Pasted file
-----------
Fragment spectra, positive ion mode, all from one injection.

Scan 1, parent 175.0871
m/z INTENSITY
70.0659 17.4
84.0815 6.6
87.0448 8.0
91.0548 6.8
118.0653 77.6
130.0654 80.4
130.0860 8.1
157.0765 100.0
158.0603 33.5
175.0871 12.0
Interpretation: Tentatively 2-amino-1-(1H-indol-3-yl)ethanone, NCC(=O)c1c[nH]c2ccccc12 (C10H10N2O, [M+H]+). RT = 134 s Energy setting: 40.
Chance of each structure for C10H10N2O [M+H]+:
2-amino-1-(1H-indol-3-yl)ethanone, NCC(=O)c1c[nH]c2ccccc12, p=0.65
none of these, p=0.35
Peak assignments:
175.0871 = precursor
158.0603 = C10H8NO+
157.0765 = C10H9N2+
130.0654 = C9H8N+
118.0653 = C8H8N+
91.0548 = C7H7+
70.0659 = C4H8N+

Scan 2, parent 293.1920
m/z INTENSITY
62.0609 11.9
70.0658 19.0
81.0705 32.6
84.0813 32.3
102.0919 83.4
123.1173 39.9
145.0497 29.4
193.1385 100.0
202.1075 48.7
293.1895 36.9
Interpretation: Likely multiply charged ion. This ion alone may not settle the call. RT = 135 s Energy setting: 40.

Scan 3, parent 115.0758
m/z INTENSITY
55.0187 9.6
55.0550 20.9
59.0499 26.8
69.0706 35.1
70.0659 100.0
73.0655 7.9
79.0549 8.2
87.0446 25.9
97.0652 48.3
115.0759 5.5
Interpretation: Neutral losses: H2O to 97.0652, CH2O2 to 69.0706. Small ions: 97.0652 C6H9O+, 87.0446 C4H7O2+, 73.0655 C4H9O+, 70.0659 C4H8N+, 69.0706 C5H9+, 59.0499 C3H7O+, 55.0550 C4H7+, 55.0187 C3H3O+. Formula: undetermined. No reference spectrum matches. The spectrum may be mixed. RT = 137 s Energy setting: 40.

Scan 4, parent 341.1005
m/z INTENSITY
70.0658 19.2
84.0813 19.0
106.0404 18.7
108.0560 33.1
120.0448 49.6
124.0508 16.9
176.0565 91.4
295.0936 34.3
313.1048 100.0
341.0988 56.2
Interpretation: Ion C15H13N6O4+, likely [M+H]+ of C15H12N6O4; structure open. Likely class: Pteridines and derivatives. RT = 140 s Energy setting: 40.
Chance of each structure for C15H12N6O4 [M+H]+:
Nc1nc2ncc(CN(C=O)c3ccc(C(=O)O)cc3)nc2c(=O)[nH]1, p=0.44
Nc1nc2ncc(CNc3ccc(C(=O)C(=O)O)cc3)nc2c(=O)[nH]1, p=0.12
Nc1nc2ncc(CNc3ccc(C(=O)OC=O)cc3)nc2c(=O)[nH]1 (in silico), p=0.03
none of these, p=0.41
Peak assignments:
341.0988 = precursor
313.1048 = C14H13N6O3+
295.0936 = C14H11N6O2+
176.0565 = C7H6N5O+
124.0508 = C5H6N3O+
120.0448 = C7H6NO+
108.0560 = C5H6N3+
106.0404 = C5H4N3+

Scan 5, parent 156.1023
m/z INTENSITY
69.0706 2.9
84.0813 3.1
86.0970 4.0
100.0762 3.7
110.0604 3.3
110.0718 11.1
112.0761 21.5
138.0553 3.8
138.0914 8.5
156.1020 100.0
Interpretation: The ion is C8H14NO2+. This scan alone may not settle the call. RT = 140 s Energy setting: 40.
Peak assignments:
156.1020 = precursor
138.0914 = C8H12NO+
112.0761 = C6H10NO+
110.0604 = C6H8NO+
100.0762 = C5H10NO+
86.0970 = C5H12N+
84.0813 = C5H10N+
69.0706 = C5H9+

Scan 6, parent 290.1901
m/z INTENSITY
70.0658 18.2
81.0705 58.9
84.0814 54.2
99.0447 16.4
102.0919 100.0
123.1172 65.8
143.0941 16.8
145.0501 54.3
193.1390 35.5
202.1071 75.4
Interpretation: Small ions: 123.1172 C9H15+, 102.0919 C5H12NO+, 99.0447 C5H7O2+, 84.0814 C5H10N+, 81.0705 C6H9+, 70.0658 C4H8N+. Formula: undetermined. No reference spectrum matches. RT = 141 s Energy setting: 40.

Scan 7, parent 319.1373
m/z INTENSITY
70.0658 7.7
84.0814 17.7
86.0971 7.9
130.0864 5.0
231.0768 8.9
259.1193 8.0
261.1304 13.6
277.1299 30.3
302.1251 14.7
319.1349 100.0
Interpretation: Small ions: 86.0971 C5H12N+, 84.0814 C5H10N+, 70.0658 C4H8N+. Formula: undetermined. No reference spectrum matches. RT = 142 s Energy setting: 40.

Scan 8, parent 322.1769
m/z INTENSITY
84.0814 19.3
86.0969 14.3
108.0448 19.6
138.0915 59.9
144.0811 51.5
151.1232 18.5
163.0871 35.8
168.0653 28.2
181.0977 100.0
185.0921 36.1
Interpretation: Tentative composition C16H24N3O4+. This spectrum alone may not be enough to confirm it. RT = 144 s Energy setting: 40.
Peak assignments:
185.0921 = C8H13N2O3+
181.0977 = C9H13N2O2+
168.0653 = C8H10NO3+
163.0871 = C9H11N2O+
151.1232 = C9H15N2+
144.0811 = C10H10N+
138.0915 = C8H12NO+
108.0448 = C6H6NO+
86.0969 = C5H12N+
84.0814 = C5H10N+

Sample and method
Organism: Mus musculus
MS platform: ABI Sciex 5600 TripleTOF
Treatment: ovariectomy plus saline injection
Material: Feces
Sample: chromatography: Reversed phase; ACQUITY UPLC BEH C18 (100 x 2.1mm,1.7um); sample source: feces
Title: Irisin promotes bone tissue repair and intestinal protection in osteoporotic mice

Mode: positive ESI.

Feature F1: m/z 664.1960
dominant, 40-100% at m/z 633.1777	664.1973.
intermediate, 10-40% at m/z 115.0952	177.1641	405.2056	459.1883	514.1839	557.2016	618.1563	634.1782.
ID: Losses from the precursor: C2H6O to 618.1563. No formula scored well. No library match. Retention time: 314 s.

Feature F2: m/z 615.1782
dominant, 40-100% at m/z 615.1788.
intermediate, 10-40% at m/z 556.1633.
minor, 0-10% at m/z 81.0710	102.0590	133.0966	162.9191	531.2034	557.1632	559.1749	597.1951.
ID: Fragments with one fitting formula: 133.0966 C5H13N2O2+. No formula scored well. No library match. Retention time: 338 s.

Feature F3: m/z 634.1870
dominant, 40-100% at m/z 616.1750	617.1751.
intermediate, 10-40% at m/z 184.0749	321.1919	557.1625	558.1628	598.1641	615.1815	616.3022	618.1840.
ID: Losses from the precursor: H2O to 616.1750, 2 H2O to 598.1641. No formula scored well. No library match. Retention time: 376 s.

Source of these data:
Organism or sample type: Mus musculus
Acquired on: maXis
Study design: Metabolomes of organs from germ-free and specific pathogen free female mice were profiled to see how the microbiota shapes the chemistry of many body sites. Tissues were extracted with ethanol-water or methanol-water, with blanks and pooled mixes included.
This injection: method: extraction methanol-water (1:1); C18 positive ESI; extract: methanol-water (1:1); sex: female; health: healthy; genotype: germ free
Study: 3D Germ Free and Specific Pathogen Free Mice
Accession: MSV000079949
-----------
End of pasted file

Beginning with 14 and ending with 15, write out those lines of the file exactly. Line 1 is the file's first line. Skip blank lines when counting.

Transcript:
Interpretation: Tentatively 2-amino-1-(1H-indol-3-yl)ethanone, NCC(=O)c1c[nH]c2ccccc12 (C10H10N2O, [M+H]+). RT = 134 s Energy setting: 40.
Chance of each structure for C10H10N2O [M+H]+: